The U.S. Fish and Wildlife Service (USFWS) recently delayed by six months its determination of whether the Dunes Sagebrush Lizard (DSL) qualifies for protection under the Endangered Species Act. Oil and gas interests are watching the issue as they believe protection for the DSL would hinder oil and gas production in the Permian Basin.
"Listing the DSL under the Endangered Species Act would jeopardize oil and gas production in the Permian Basin, which is responsible for 20% of the oil produced in the United States," said Barry Smitherman, chair of the Public Utility Commission of Texas (PUCT) and a former member of the Railroad Commission of Texas, which regulates oil and gas activity in the state.
"I am glad Fish and Wildlife has agreed to step back and further review all of the available facts. It is my sincere hope that once they have reviewed the objective facts, they will reach the conclusion that the DSL is not endangered."
USFWS proposed listing the lizard as "endangered" in December 2010.The extension is to allow consideration of additional scientific information on the species and its habitat.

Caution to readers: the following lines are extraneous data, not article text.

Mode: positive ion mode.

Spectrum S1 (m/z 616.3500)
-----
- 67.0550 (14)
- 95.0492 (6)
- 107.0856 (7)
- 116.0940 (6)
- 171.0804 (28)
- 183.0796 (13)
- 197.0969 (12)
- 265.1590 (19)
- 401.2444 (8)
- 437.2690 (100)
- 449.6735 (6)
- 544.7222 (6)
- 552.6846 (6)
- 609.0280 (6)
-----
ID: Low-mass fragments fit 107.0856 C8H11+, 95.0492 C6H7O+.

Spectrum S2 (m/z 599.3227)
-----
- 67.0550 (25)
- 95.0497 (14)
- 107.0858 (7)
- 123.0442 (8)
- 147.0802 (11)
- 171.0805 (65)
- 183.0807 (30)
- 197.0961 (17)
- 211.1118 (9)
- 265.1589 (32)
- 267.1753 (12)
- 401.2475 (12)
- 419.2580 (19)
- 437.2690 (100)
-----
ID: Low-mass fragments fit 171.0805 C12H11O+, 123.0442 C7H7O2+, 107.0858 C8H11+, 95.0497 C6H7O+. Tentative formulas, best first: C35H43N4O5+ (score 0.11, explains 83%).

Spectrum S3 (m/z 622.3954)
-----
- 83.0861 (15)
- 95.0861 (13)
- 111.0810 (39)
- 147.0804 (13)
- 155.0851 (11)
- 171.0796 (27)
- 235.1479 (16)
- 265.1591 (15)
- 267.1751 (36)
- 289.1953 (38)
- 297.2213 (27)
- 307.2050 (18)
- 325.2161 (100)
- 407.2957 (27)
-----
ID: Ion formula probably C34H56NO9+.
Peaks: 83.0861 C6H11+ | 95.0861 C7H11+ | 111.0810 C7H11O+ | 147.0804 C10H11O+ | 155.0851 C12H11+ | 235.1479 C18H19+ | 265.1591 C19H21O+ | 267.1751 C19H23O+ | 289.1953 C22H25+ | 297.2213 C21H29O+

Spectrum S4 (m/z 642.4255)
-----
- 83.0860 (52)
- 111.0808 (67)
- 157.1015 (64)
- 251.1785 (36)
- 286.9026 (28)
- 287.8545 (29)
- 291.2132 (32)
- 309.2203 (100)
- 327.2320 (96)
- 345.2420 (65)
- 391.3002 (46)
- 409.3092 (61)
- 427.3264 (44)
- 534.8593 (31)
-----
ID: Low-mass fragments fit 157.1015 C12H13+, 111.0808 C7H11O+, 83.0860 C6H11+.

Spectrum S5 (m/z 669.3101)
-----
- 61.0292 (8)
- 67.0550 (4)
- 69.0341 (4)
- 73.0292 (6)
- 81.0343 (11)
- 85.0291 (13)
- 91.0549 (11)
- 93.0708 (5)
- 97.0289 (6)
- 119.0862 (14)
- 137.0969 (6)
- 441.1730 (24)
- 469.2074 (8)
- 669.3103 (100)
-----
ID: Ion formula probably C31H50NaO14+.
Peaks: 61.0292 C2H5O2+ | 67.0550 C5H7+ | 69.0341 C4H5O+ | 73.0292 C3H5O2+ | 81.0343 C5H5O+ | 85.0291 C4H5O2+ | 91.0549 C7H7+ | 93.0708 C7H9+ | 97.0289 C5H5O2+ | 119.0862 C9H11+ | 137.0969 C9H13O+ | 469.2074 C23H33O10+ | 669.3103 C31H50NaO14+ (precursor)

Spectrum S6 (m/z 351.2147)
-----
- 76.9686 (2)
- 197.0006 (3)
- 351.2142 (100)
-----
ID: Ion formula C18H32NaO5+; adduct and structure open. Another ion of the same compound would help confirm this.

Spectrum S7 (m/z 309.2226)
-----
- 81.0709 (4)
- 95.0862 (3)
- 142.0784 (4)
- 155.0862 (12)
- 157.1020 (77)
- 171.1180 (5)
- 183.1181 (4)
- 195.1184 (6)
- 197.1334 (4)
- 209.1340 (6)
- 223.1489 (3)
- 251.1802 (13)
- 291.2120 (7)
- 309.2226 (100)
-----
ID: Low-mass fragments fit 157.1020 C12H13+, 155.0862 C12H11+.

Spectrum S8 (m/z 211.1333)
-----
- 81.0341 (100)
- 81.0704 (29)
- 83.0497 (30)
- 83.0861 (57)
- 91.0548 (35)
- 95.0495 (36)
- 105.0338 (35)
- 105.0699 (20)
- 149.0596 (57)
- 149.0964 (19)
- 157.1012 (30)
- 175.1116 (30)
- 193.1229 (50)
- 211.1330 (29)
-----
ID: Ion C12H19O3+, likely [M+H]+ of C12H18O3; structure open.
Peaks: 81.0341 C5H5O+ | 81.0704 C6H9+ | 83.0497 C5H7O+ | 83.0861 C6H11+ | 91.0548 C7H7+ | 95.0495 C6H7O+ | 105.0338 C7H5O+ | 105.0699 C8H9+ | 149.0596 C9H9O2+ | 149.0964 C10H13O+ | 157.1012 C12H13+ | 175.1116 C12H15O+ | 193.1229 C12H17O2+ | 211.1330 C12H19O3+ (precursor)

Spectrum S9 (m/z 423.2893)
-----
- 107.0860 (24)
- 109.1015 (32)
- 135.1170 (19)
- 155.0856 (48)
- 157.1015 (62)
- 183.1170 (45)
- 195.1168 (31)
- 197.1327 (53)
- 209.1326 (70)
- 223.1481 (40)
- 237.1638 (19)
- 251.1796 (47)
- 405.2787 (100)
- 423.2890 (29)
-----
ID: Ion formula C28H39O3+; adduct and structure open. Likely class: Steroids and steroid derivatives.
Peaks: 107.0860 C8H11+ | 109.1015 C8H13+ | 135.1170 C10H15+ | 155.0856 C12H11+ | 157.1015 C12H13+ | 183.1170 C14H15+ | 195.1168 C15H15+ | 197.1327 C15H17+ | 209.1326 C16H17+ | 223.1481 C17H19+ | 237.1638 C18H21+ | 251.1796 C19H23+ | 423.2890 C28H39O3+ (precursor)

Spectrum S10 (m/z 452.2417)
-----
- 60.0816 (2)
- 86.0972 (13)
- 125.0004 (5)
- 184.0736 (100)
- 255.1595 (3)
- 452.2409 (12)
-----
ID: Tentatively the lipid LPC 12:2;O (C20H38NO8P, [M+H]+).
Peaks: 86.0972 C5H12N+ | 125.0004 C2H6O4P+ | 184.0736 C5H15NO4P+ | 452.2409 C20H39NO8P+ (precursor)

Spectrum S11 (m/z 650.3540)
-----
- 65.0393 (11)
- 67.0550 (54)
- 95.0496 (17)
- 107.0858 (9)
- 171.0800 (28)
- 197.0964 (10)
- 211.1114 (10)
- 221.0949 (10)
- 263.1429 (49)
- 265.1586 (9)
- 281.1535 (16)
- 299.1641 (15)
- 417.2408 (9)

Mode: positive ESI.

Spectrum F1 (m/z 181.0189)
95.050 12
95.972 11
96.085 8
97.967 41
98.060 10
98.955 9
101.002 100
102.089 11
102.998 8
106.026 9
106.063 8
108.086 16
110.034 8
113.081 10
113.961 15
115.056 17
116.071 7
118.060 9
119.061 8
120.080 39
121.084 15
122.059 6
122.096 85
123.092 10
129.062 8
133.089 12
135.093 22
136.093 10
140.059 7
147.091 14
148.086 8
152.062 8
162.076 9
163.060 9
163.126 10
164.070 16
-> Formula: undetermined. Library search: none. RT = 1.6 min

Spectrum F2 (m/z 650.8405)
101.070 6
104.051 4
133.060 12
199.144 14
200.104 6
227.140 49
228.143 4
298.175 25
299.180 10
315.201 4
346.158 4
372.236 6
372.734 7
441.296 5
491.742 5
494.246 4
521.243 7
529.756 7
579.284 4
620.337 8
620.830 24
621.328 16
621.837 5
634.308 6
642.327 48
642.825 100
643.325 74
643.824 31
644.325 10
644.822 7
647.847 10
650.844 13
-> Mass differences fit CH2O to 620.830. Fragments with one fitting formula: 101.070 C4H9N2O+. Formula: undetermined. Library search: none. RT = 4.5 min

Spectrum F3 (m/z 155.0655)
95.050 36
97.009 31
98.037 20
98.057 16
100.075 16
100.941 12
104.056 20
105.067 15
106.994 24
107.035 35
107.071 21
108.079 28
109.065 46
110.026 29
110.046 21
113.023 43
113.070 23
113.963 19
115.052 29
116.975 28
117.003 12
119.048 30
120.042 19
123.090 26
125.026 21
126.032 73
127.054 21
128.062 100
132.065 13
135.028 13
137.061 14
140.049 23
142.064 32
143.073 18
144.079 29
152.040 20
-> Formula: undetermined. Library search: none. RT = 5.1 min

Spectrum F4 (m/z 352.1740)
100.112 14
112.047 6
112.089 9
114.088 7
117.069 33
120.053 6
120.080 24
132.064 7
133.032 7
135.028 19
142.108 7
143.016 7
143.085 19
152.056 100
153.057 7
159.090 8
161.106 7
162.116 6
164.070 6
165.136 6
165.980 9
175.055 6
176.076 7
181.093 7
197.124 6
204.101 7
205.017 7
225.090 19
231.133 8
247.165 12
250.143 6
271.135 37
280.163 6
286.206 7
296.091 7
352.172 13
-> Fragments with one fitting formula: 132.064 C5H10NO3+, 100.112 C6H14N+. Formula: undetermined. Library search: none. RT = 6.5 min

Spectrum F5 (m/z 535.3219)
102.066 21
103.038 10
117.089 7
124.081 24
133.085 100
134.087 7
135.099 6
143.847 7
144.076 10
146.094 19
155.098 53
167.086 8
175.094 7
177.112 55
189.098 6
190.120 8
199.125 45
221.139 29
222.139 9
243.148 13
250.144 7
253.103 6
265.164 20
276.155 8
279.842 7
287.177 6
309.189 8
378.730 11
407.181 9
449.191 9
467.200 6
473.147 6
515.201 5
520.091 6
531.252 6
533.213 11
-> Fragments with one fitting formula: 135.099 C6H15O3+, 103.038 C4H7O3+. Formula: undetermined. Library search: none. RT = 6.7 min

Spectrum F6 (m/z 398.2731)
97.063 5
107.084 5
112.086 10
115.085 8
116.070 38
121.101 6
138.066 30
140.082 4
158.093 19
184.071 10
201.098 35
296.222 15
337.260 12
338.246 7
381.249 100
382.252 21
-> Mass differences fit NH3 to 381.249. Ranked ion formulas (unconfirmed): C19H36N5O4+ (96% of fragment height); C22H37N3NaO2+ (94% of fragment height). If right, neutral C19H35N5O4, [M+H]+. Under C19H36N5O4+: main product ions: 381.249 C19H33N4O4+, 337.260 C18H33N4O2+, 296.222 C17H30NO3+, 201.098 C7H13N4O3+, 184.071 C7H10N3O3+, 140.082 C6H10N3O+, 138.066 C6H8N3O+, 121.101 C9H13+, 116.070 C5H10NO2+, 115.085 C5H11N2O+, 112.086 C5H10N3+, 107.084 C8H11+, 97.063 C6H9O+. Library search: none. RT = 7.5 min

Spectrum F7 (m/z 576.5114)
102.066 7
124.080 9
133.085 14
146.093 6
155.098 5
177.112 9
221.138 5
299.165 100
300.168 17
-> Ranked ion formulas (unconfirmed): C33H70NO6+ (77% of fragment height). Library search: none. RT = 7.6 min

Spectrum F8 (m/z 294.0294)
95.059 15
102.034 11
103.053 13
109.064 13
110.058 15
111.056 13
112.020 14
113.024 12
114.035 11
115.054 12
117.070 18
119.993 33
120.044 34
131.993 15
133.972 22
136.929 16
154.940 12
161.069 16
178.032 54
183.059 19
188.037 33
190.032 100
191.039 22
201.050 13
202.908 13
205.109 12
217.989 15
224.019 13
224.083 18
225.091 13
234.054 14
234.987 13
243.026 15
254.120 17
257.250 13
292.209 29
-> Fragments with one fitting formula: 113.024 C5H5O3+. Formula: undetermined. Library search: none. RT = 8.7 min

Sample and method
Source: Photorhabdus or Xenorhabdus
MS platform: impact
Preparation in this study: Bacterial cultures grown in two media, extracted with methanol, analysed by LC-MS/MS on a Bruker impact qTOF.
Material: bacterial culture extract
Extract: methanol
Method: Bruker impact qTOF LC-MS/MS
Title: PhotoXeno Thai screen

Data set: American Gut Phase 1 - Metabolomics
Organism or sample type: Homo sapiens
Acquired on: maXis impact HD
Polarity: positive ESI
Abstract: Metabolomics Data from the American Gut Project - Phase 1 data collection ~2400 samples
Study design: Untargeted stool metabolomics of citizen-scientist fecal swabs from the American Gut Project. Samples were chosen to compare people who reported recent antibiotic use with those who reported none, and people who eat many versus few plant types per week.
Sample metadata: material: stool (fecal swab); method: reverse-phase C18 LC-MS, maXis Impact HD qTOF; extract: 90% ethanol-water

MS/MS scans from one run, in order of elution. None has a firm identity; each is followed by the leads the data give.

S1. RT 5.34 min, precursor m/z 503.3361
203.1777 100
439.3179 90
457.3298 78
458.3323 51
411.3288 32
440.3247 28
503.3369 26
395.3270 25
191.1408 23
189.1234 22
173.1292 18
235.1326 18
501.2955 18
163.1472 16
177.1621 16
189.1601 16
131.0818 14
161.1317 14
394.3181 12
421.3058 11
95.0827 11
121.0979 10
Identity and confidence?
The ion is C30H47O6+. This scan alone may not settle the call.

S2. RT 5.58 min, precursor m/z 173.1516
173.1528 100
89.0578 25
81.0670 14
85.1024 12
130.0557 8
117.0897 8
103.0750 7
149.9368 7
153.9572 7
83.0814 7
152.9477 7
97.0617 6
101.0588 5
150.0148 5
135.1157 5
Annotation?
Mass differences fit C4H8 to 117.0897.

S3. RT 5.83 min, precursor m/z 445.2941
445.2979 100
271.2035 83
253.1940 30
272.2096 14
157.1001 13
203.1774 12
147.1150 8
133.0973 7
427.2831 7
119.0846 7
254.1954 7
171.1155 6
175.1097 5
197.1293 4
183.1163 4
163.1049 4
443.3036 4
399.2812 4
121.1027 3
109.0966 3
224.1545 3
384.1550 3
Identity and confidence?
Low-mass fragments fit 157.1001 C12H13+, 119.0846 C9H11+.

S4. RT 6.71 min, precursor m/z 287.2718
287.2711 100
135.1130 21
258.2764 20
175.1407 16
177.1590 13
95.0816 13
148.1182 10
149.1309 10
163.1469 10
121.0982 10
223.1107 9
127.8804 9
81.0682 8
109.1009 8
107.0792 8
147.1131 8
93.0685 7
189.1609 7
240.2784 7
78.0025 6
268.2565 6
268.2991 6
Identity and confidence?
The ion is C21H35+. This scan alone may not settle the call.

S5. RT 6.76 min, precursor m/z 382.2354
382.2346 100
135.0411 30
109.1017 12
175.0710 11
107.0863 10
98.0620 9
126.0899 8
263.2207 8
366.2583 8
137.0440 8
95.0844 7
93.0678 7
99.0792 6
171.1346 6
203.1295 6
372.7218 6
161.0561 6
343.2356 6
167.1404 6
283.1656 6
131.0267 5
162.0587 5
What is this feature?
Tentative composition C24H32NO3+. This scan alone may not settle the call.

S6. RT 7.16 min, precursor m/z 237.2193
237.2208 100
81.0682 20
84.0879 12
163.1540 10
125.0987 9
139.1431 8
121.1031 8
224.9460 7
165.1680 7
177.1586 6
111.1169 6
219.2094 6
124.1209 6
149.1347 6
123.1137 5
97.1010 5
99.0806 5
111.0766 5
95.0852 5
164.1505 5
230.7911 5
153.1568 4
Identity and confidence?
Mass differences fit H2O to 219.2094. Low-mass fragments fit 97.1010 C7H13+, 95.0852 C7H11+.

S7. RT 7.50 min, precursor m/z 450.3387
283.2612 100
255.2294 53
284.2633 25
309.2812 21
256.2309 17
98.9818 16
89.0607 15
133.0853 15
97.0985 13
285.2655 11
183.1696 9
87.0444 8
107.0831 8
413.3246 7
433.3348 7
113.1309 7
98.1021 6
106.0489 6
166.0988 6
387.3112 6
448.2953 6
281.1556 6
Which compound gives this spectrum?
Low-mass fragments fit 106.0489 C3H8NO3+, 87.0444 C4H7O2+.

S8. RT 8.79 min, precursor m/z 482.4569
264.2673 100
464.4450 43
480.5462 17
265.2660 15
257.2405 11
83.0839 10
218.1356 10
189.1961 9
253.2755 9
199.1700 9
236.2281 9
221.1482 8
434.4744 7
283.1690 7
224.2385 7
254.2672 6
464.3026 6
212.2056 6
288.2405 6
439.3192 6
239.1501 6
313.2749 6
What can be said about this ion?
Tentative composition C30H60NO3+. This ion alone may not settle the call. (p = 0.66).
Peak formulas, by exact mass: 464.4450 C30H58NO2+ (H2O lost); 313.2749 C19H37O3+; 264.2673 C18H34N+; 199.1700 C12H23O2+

"Conservationists support using all the best available science to make species listing decisions, but we don't see the need to delay listing in this case," said Mark Salvo of WildEarth Guardians, which is seeking protection for the DSL. "In the end, we expect the species to be listed."
The DSL, also known as the sand dune lizard, occurs in sand dunes in shinnery oak grasslands in southeastern New Mexico and West Texas. The species has the second smallest range of any lizard in North America and is extremely sensitive to disturbance, including oil and gas development, according to conservationists. Scientists warned as early as 1997 that the lizard faced extinction without greater protections, WildEarth said.
"...[T]he lizard occupies a tiny patch of habitat in the [Permian] Basin, and oil and gas drilling will be unaffected by conservation actions in more than 99% of the region if the lizard is listed," WildEarth said.
But protecting the lizard would kill jobs, said Smitherman, who was among those who sought a delay in the USFWS decision.
"An endangerment finding for this lizard is not something to be trifled with; a miscalculation and decision to list the lizard as endangered would not only threaten our economy by killing jobs, it could harm our national security by making us more beholden to dictators like Hugo Chavez, who are members of OPEC and other oil-producing countries that are hostile to the United States," Smitherman said.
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